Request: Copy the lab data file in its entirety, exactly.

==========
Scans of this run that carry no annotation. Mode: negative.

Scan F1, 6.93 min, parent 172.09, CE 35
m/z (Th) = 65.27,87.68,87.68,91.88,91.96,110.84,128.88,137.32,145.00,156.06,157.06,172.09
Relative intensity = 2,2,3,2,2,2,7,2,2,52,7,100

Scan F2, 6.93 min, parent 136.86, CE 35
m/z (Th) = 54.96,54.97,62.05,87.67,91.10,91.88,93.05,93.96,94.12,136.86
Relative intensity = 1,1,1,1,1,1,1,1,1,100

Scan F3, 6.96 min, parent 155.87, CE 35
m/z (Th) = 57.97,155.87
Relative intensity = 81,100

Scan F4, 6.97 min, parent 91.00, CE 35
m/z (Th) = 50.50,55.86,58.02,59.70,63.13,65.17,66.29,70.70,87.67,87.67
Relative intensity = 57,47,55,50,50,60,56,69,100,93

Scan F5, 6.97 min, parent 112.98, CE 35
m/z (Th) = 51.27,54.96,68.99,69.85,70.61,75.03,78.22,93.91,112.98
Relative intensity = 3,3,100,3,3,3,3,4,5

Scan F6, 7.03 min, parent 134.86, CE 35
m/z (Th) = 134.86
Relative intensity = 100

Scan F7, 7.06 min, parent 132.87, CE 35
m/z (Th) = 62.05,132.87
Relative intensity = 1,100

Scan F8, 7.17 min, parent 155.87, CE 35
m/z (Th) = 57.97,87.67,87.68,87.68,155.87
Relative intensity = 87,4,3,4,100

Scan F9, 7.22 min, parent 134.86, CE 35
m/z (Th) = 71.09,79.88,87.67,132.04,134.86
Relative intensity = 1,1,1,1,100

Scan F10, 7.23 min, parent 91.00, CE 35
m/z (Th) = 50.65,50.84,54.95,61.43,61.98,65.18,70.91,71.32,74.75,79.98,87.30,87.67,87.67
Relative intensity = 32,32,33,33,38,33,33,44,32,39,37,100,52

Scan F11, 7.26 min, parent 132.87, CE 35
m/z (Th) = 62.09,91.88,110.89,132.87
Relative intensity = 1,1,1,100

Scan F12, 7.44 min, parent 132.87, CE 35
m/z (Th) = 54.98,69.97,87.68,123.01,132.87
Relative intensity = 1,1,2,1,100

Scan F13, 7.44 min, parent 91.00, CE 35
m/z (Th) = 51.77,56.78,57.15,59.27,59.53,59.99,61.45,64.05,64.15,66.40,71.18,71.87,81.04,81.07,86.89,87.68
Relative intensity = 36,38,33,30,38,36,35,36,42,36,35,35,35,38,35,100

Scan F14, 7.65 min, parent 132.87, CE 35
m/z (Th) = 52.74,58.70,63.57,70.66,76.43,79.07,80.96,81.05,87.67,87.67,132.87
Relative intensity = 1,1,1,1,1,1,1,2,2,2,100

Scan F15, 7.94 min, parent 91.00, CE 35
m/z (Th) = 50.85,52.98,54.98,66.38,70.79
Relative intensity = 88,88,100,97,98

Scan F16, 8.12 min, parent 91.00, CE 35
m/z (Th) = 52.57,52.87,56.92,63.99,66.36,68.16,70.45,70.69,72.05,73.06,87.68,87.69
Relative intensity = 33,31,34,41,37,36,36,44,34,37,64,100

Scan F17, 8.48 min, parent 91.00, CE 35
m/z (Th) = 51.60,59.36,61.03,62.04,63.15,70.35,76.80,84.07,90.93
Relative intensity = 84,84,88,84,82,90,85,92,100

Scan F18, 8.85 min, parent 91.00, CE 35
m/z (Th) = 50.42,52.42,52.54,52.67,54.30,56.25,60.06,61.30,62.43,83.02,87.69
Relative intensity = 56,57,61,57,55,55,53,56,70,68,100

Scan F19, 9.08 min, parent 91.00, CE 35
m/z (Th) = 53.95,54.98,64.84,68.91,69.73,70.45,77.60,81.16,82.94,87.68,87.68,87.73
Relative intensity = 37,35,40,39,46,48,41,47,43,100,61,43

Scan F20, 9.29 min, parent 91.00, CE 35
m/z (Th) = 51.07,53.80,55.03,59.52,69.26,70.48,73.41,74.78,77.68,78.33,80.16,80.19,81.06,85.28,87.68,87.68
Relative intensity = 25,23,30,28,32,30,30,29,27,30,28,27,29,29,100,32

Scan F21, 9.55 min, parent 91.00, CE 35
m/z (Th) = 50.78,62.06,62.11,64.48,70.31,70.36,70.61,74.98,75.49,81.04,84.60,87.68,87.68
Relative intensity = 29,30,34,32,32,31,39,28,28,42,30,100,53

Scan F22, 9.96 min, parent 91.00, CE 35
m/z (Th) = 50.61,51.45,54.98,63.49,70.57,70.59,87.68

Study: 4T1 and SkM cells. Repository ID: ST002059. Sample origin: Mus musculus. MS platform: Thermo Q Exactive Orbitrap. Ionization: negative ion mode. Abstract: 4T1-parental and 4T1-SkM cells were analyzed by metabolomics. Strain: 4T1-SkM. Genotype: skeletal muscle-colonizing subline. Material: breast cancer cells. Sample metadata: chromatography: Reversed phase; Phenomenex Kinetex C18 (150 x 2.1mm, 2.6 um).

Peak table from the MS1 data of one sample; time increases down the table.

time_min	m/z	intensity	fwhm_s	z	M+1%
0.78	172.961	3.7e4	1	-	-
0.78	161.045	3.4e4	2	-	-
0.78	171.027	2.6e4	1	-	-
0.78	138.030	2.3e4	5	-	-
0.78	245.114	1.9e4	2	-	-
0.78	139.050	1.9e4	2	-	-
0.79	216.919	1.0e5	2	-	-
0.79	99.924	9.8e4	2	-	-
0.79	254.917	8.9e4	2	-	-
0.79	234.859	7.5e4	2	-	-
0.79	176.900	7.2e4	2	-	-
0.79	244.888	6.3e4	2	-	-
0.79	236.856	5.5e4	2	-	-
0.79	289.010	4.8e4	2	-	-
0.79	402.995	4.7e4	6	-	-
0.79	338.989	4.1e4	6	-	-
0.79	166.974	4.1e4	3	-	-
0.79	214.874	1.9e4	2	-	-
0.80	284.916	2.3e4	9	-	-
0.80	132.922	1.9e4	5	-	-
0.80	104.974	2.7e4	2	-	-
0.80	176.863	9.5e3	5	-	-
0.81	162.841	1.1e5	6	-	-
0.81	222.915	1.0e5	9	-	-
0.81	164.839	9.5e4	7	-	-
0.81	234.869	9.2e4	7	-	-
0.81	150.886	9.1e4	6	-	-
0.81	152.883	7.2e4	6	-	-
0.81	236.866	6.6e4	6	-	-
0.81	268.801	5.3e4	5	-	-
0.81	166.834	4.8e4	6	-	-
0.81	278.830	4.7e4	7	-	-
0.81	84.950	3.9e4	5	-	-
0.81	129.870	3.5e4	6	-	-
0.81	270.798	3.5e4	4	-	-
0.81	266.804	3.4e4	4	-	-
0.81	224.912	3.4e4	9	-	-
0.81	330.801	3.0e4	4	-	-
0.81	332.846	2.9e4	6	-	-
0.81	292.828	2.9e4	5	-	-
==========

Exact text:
Scans of this run that carry no annotation. Mode: negative.

Scan F1, 6.93 min, parent 172.09, CE 35
m/z (Th) = 65.27,87.68,87.68,91.88,91.96,110.84,128.88,137.32,145.00,156.06,157.06,172.09
Relative intensity = 2,2,3,2,2,2,7,2,2,52,7,100

Scan F2, 6.93 min, parent 136.86, CE 35
m/z (Th) = 54.96,54.97,62.05,87.67,91.10,91.88,93.05,93.96,94.12,136.86
Relative intensity = 1,1,1,1,1,1,1,1,1,100

Scan F3, 6.96 min, parent 155.87, CE 35
m/z (Th) = 57.97,155.87
Relative intensity = 81,100

Scan F4, 6.97 min, parent 91.00, CE 35
m/z (Th) = 50.50,55.86,58.02,59.70,63.13,65.17,66.29,70.70,87.67,87.67
Relative intensity = 57,47,55,50,50,60,56,69,100,93

Scan F5, 6.97 min, parent 112.98, CE 35
m/z (Th) = 51.27,54.96,68.99,69.85,70.61,75.03,78.22,93.91,112.98
Relative intensity = 3,3,100,3,3,3,3,4,5

Scan F6, 7.03 min, parent 134.86, CE 35
m/z (Th) = 134.86
Relative intensity = 100

Scan F7, 7.06 min, parent 132.87, CE 35
m/z (Th) = 62.05,132.87
Relative intensity = 1,100

Scan F8, 7.17 min, parent 155.87, CE 35
m/z (Th) = 57.97,87.67,87.68,87.68,155.87
Relative intensity = 87,4,3,4,100

Scan F9, 7.22 min, parent 134.86, CE 35
m/z (Th) = 71.09,79.88,87.67,132.04,134.86
Relative intensity = 1,1,1,1,100

Scan F10, 7.23 min, parent 91.00, CE 35
m/z (Th) = 50.65,50.84,54.95,61.43,61.98,65.18,70.91,71.32,74.75,79.98,87.30,87.67,87.67
Relative intensity = 32,32,33,33,38,33,33,44,32,39,37,100,52

Scan F11, 7.26 min, parent 132.87, CE 35
m/z (Th) = 62.09,91.88,110.89,132.87
Relative intensity = 1,1,1,100

Scan F12, 7.44 min, parent 132.87, CE 35
m/z (Th) = 54.98,69.97,87.68,123.01,132.87
Relative intensity = 1,1,2,1,100

Scan F13, 7.44 min, parent 91.00, CE 35
m/z (Th) = 51.77,56.78,57.15,59.27,59.53,59.99,61.45,64.05,64.15,66.40,71.18,71.87,81.04,81.07,86.89,87.68
Relative intensity = 36,38,33,30,38,36,35,36,42,36,35,35,35,38,35,100

Scan F14, 7.65 min, parent 132.87, CE 35
m/z (Th) = 52.74,58.70,63.57,70.66,76.43,79.07,80.96,81.05,87.67,87.67,132.87
Relative intensity = 1,1,1,1,1,1,1,2,2,2,100

Scan F15, 7.94 min, parent 91.00, CE 35
m/z (Th) = 50.85,52.98,54.98,66.38,70.79
Relative intensity = 88,88,100,97,98

Scan F16, 8.12 min, parent 91.00, CE 35
m/z (Th) = 52.57,52.87,56.92,63.99,66.36,68.16,70.45,70.69,72.05,73.06,87.68,87.69
Relative intensity = 33,31,34,41,37,36,36,44,34,37,64,100

Scan F17, 8.48 min, parent 91.00, CE 35
m/z (Th) = 51.60,59.36,61.03,62.04,63.15,70.35,76.80,84.07,90.93
Relative intensity = 84,84,88,84,82,90,85,92,100

Scan F18, 8.85 min, parent 91.00, CE 35
m/z (Th) = 50.42,52.42,52.54,52.67,54.30,56.25,60.06,61.30,62.43,83.02,87.69
Relative intensity = 56,57,61,57,55,55,53,56,70,68,100

Scan F19, 9.08 min, parent 91.00, CE 35
m/z (Th) = 53.95,54.98,64.84,68.91,69.73,70.45,77.60,81.16,82.94,87.68,87.68,87.73
Relative intensity = 37,35,40,39,46,48,41,47,43,100,61,43

Scan F20, 9.29 min, parent 91.00, CE 35
m/z (Th) = 51.07,53.80,55.03,59.52,69.26,70.48,73.41,74.78,77.68,78.33,80.16,80.19,81.06,85.28,87.68,87.68
Relative intensity = 25,23,30,28,32,30,30,29,27,30,28,27,29,29,100,32

Scan F21, 9.55 min, parent 91.00, CE 35
m/z (Th) = 50.78,62.06,62.11,64.48,70.31,70.36,70.61,74.98,75.49,81.04,84.60,87.68,87.68
Relative intensity = 29,30,34,32,32,31,39,28,28,42,30,100,53

Scan F22, 9.96 min, parent 91.00, CE 35
m/z (Th) = 50.61,51.45,54.98,63.49,70.57,70.59,87.68

Study: 4T1 and SkM cells. Repository ID: ST002059. Sample origin: Mus musculus. MS platform: Thermo Q Exactive Orbitrap. Ionization: negative ion mode. Abstract: 4T1-parental and 4T1-SkM cells were analyzed by metabolomics. Strain: 4T1-SkM. Genotype: skeletal muscle-colonizing subline. Material: breast cancer cells. Sample metadata: chromatography: Reversed phase; Phenomenex Kinetex C18 (150 x 2.1mm, 2.6 um).

Peak table from the MS1 data of one sample; time increases down the table.

time_min	m/z	intensity	fwhm_s	z	M+1%
0.78	172.961	3.7e4	1	-	-
0.78	161.045	3.4e4	2	-	-
0.78	171.027	2.6e4	1	-	-
0.78	138.030	2.3e4	5	-	-
0.78	245.114	1.9e4	2	-	-
0.78	139.050	1.9e4	2	-	-
0.79	216.919	1.0e5	2	-	-
0.79	99.924	9.8e4	2	-	-
0.79	254.917	8.9e4	2	-	-
0.79	234.859	7.5e4	2	-	-
0.79	176.900	7.2e4	2	-	-
0.79	244.888	6.3e4	2	-	-
0.79	236.856	5.5e4	2	-	-
0.79	289.010	4.8e4	2	-	-
0.79	402.995	4.7e4	6	-	-
0.79	338.989	4.1e4	6	-	-
0.79	166.974	4.1e4	3	-	-
0.79	214.874	1.9e4	2	-	-
0.80	284.916	2.3e4	9	-	-
0.80	132.922	1.9e4	5	-	-
0.80	104.974	2.7e4	2	-	-
0.80	176.863	9.5e3	5	-	-
0.81	162.841	1.1e5	6	-	-
0.81	222.915	1.0e5	9	-	-
0.81	164.839	9.5e4	7	-	-
0.81	234.869	9.2e4	7	-	-
0.81	150.886	9.1e4	6	-	-
0.81	152.883	7.2e4	6	-	-
0.81	236.866	6.6e4	6	-	-
0.81	268.801	5.3e4	5	-	-
0.81	166.834	4.8e4	6	-	-
0.81	278.830	4.7e4	7	-	-
0.81	84.950	3.9e4	5	-	-
0.81	129.870	3.5e4	6	-	-
0.81	270.798	3.5e4	4	-	-
0.81	266.804	3.4e4	4	-	-
0.81	224.912	3.4e4	9	-	-
0.81	330.801	3.0e4	4	-	-
0.81	332.846	2.9e4	6	-	-
0.81	292.828	2.9e4	5	-	-